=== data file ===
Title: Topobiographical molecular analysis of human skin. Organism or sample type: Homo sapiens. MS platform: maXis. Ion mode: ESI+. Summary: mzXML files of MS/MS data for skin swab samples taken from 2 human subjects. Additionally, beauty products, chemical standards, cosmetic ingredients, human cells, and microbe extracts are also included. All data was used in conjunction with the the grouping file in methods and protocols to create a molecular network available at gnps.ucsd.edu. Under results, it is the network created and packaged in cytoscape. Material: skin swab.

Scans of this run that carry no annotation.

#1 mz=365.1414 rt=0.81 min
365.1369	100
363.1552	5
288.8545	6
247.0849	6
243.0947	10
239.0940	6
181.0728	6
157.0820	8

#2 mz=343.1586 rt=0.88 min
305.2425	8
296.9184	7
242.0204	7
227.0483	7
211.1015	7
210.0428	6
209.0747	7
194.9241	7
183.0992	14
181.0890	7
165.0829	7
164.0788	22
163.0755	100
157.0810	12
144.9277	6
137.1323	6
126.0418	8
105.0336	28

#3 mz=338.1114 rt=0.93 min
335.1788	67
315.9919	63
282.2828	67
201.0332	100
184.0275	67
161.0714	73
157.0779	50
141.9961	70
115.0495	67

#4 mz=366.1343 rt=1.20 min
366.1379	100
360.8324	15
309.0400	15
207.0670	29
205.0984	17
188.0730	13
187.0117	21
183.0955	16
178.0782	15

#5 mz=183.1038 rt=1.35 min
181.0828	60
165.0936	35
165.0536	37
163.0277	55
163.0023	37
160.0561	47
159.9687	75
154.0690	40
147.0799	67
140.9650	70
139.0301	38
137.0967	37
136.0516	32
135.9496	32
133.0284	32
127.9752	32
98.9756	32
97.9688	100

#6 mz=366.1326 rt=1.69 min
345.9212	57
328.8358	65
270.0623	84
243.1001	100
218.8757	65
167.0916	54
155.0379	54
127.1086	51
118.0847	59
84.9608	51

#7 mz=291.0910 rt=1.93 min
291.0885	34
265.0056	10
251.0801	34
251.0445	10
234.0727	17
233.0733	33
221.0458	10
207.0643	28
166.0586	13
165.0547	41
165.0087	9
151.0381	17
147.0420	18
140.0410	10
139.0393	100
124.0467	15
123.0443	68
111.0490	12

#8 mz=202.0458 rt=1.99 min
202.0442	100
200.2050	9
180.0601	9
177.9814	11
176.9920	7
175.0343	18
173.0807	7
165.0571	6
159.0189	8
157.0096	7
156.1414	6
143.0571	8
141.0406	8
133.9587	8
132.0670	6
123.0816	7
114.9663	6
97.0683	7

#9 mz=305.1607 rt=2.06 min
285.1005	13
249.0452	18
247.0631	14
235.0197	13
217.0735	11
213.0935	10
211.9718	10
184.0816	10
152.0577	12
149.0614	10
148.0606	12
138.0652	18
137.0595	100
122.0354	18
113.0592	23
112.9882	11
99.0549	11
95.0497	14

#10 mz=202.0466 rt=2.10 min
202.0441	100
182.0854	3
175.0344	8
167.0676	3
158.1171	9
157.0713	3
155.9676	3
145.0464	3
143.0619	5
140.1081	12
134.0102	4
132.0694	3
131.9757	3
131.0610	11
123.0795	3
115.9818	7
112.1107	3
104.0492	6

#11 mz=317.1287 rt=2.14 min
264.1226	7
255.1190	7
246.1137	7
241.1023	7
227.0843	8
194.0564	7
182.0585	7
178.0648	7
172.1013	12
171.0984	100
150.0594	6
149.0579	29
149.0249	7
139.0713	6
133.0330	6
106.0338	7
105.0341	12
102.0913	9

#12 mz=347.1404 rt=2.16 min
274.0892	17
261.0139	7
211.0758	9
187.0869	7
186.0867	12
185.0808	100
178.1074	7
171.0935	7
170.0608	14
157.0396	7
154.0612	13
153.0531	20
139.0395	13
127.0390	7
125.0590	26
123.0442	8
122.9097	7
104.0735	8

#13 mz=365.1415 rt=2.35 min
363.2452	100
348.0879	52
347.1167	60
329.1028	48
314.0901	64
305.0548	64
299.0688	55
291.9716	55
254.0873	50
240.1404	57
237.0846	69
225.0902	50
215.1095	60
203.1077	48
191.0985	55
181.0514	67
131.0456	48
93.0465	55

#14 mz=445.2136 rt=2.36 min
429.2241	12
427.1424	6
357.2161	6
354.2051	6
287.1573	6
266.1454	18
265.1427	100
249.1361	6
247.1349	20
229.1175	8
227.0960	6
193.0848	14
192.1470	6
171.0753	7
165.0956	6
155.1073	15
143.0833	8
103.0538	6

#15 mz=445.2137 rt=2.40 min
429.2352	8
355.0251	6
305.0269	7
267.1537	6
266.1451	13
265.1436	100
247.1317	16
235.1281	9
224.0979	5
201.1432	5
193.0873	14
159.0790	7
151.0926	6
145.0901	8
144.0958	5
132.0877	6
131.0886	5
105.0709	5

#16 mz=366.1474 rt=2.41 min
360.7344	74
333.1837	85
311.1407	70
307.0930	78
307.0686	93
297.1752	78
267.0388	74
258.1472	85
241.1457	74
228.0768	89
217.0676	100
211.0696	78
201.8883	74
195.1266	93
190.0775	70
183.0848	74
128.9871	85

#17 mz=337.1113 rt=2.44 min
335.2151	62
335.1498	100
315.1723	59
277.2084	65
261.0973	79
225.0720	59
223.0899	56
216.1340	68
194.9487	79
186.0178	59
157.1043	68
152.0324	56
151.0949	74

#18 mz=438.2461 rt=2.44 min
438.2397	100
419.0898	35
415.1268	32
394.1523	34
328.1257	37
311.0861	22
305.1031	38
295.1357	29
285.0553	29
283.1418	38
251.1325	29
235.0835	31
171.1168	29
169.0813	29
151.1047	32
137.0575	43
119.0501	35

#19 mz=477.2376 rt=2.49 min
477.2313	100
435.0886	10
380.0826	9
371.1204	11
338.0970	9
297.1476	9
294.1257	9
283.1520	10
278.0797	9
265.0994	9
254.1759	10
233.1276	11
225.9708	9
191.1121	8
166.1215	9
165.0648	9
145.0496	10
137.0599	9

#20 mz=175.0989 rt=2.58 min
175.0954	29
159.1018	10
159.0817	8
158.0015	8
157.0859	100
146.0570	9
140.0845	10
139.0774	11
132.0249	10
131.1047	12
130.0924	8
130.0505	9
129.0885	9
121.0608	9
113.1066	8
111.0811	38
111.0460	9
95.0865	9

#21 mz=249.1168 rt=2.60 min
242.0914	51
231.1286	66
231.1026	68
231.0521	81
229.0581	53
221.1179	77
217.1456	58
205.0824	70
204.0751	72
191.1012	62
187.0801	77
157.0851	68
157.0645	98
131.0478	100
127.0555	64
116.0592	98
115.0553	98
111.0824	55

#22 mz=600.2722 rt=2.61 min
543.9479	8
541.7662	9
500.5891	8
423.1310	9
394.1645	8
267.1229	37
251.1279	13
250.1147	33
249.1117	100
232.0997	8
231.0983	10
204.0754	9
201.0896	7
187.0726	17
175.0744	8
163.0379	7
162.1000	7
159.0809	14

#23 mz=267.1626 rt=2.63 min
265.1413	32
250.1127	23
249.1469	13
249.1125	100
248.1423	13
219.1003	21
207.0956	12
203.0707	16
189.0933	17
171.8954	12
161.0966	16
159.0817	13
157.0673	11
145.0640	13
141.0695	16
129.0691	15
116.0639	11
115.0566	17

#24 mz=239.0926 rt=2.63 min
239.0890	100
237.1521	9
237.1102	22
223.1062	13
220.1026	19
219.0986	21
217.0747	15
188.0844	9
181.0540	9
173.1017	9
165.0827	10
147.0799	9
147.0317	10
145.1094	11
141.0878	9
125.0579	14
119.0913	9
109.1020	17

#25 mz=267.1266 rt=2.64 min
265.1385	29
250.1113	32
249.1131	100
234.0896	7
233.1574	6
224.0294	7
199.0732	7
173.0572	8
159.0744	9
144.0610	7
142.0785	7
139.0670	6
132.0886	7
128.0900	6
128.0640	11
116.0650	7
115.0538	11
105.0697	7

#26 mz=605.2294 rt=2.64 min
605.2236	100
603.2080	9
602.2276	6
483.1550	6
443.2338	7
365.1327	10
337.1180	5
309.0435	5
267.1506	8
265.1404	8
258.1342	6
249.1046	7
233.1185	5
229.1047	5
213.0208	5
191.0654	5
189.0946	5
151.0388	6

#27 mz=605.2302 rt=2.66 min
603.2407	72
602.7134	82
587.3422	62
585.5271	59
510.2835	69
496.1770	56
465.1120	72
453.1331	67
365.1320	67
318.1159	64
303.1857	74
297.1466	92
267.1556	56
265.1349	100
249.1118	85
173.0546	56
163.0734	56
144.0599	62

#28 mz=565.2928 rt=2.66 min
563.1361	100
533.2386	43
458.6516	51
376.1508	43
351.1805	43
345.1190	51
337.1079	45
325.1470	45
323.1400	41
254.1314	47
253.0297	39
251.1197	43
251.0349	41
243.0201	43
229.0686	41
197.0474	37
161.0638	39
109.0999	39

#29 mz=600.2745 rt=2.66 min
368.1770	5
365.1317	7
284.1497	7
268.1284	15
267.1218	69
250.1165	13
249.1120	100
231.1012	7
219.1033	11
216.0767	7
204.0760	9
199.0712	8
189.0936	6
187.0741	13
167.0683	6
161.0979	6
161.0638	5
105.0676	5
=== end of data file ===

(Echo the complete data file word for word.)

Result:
Title: Topobiographical molecular analysis of human skin. Organism or sample type: Homo sapiens. MS platform: maXis. Ion mode: ESI+. Summary: mzXML files of MS/MS data for skin swab samples taken from 2 human subjects. Additionally, beauty products, chemical standards, cosmetic ingredients, human cells, and microbe extracts are also included. All data was used in conjunction with the the grouping file in methods and protocols to create a molecular network available at gnps.ucsd.edu. Under results, it is the network created and packaged in cytoscape. Material: skin swab.

Scans of this run that carry no annotation.

#1 mz=365.1414 rt=0.81 min
365.1369	100
363.1552	5
288.8545	6
247.0849	6
243.0947	10
239.0940	6
181.0728	6
157.0820	8

#2 mz=343.1586 rt=0.88 min
305.2425	8
296.9184	7
242.0204	7
227.0483	7
211.1015	7
210.0428	6
209.0747	7
194.9241	7
183.0992	14
181.0890	7
165.0829	7
164.0788	22
163.0755	100
157.0810	12
144.9277	6
137.1323	6
126.0418	8
105.0336	28

#3 mz=338.1114 rt=0.93 min
335.1788	67
315.9919	63
282.2828	67
201.0332	100
184.0275	67
161.0714	73
157.0779	50
141.9961	70
115.0495	67

#4 mz=366.1343 rt=1.20 min
366.1379	100
360.8324	15
309.0400	15
207.0670	29
205.0984	17
188.0730	13
187.0117	21
183.0955	16
178.0782	15

#5 mz=183.1038 rt=1.35 min
181.0828	60
165.0936	35
165.0536	37
163.0277	55
163.0023	37
160.0561	47
159.9687	75
154.0690	40
147.0799	67
140.9650	70
139.0301	38
137.0967	37
136.0516	32
135.9496	32
133.0284	32
127.9752	32
98.9756	32
97.9688	100

#6 mz=366.1326 rt=1.69 min
345.9212	57
328.8358	65
270.0623	84
243.1001	100
218.8757	65
167.0916	54
155.0379	54
127.1086	51
118.0847	59
84.9608	51

#7 mz=291.0910 rt=1.93 min
291.0885	34
265.0056	10
251.0801	34
251.0445	10
234.0727	17
233.0733	33
221.0458	10
207.0643	28
166.0586	13
165.0547	41
165.0087	9
151.0381	17
147.0420	18
140.0410	10
139.0393	100
124.0467	15
123.0443	68
111.0490	12

#8 mz=202.0458 rt=1.99 min
202.0442	100
200.2050	9
180.0601	9
177.9814	11
176.9920	7
175.0343	18
173.0807	7
165.0571	6
159.0189	8
157.0096	7
156.1414	6
143.0571	8
141.0406	8
133.9587	8
132.0670	6
123.0816	7
114.9663	6
97.0683	7

#9 mz=305.1607 rt=2.06 min
285.1005	13
249.0452	18
247.0631	14
235.0197	13
217.0735	11
213.0935	10
211.9718	10
184.0816	10
152.0577	12
149.0614	10
148.0606	12
138.0652	18
137.0595	100
122.0354	18
113.0592	23
112.9882	11
99.0549	11
95.0497	14

#10 mz=202.0466 rt=2.10 min
202.0441	100
182.0854	3
175.0344	8
167.0676	3
158.1171	9
157.0713	3
155.9676	3
145.0464	3
143.0619	5
140.1081	12
134.0102	4
132.0694	3
131.9757	3
131.0610	11
123.0795	3
115.9818	7
112.1107	3
104.0492	6

#11 mz=317.1287 rt=2.14 min
264.1226	7
255.1190	7
246.1137	7
241.1023	7
227.0843	8
194.0564	7
182.0585	7
178.0648	7
172.1013	12
171.0984	100
150.0594	6
149.0579	29
149.0249	7
139.0713	6
133.0330	6
106.0338	7
105.0341	12
102.0913	9

#12 mz=347.1404 rt=2.16 min
274.0892	17
261.0139	7
211.0758	9
187.0869	7
186.0867	12
185.0808	100
178.1074	7
171.0935	7
170.0608	14
157.0396	7
154.0612	13
153.0531	20
139.0395	13
127.0390	7
125.0590	26
123.0442	8
122.9097	7
104.0735	8

#13 mz=365.1415 rt=2.35 min
363.2452	100
348.0879	52
347.1167	60
329.1028	48
314.0901	64
305.0548	64
299.0688	55
291.9716	55
254.0873	50
240.1404	57
237.0846	69
225.0902	50
215.1095	60
203.1077	48
191.0985	55
181.0514	67
131.0456	48
93.0465	55

#14 mz=445.2136 rt=2.36 min
429.2241	12
427.1424	6
357.2161	6
354.2051	6
287.1573	6
266.1454	18
265.1427	100
249.1361	6
247.1349	20
229.1175	8
227.0960	6
193.0848	14
192.1470	6
171.0753	7
165.0956	6
155.1073	15
143.0833	8
103.0538	6

#15 mz=445.2137 rt=2.40 min
429.2352	8
355.0251	6
305.0269	7
267.1537	6
266.1451	13
265.1436	100
247.1317	16
235.1281	9
224.0979	5
201.1432	5
193.0873	14
159.0790	7
151.0926	6
145.0901	8
144.0958	5
132.0877	6
131.0886	5
105.0709	5

#16 mz=366.1474 rt=2.41 min
360.7344	74
333.1837	85
311.1407	70
307.0930	78
307.0686	93
297.1752	78
267.0388	74
258.1472	85
241.1457	74
228.0768	89
217.0676	100
211.0696	78
201.8883	74
195.1266	93
190.0775	70
183.0848	74
128.9871	85

#17 mz=337.1113 rt=2.44 min
335.2151	62
335.1498	100
315.1723	59
277.2084	65
261.0973	79
225.0720	59
223.0899	56
216.1340	68
194.9487	79
186.0178	59
157.1043	68
152.0324	56
151.0949	74

#18 mz=438.2461 rt=2.44 min
438.2397	100
419.0898	35
415.1268	32
394.1523	34
328.1257	37
311.0861	22
305.1031	38
295.1357	29
285.0553	29
283.1418	38
251.1325	29
235.0835	31
171.1168	29
169.0813	29
151.1047	32
137.0575	43
119.0501	35

#19 mz=477.2376 rt=2.49 min
477.2313	100
435.0886	10
380.0826	9
371.1204	11
338.0970	9
297.1476	9
294.1257	9
283.1520	10
278.0797	9
265.0994	9
254.1759	10
233.1276	11
225.9708	9
191.1121	8
166.1215	9
165.0648	9
145.0496	10
137.0599	9

#20 mz=175.0989 rt=2.58 min
175.0954	29
159.1018	10
159.0817	8
158.0015	8
157.0859	100
146.0570	9
140.0845	10
139.0774	11
132.0249	10
131.1047	12
130.0924	8
130.0505	9
129.0885	9
121.0608	9
113.1066	8
111.0811	38
111.0460	9
95.0865	9

#21 mz=249.1168 rt=2.60 min
242.0914	51
231.1286	66
231.1026	68
231.0521	81
229.0581	53
221.1179	77
217.1456	58
205.0824	70
204.0751	72
191.1012	62
187.0801	77
157.0851	68
157.0645	98
131.0478	100
127.0555	64
116.0592	98
115.0553	98
111.0824	55

#22 mz=600.2722 rt=2.61 min
543.9479	8
541.7662	9
500.5891	8
423.1310	9
394.1645	8
267.1229	37
251.1279	13
250.1147	33
249.1117	100
232.0997	8
231.0983	10
204.0754	9
201.0896	7
187.0726	17
175.0744	8
163.0379	7
162.1000	7
159.0809	14

#23 mz=267.1626 rt=2.63 min
265.1413	32
250.1127	23
249.1469	13
249.1125	100
248.1423	13
219.1003	21
207.0956	12
203.0707	16
189.0933	17
171.8954	12
161.0966	16
159.0817	13
157.0673	11
145.0640	13
141.0695	16
129.0691	15
116.0639	11
115.0566	17

#24 mz=239.0926 rt=2.63 min
239.0890	100
237.1521	9
237.1102	22
223.1062	13
220.1026	19
219.0986	21
217.0747	15
188.0844	9
181.0540	9
173.1017	9
165.0827	10
147.0799	9
147.0317	10
145.1094	11
141.0878	9
125.0579	14
119.0913	9
109.1020	17

#25 mz=267.1266 rt=2.64 min
265.1385	29
250.1113	32
249.1131	100
234.0896	7
233.1574	6
224.0294	7
199.0732	7
173.0572	8
159.0744	9
144.0610	7
142.0785	7
139.0670	6
132.0886	7
128.0900	6
128.0640	11
116.0650	7
115.0538	11
105.0697	7

#26 mz=605.2294 rt=2.64 min
605.2236	100
603.2080	9
602.2276	6
483.1550	6
443.2338	7
365.1327	10
337.1180	5
309.0435	5
267.1506	8
265.1404	8
258.1342	6
249.1046	7
233.1185	5
229.1047	5
213.0208	5
191.0654	5
189.0946	5
151.0388	6

#27 mz=605.2302 rt=2.66 min
603.2407	72
602.7134	82
587.3422	62
585.5271	59
510.2835	69
496.1770	56
465.1120	72
453.1331	67
365.1320	67
318.1159	64
303.1857	74
297.1466	92
267.1556	56
265.1349	100
249.1118	85
173.0546	56
163.0734	56
144.0599	62

#28 mz=565.2928 rt=2.66 min
563.1361	100
533.2386	43
458.6516	51
376.1508	43
351.1805	43
345.1190	51
337.1079	45
325.1470	45
323.1400	41
254.1314	47
253.0297	39
251.1197	43
251.0349	41
243.0201	43
229.0686	41
197.0474	37
161.0638	39
109.0999	39

#29 mz=600.2745 rt=2.66 min
368.1770	5
365.1317	7
284.1497	7
268.1284	15
267.1218	69
250.1165	13
249.1120	100
231.1012	7
219.1033	11
216.0767	7
204.0760	9
199.0712	8
189.0936	6
187.0741	13
167.0683	6
161.0979	6
161.0638	5
105.0676	5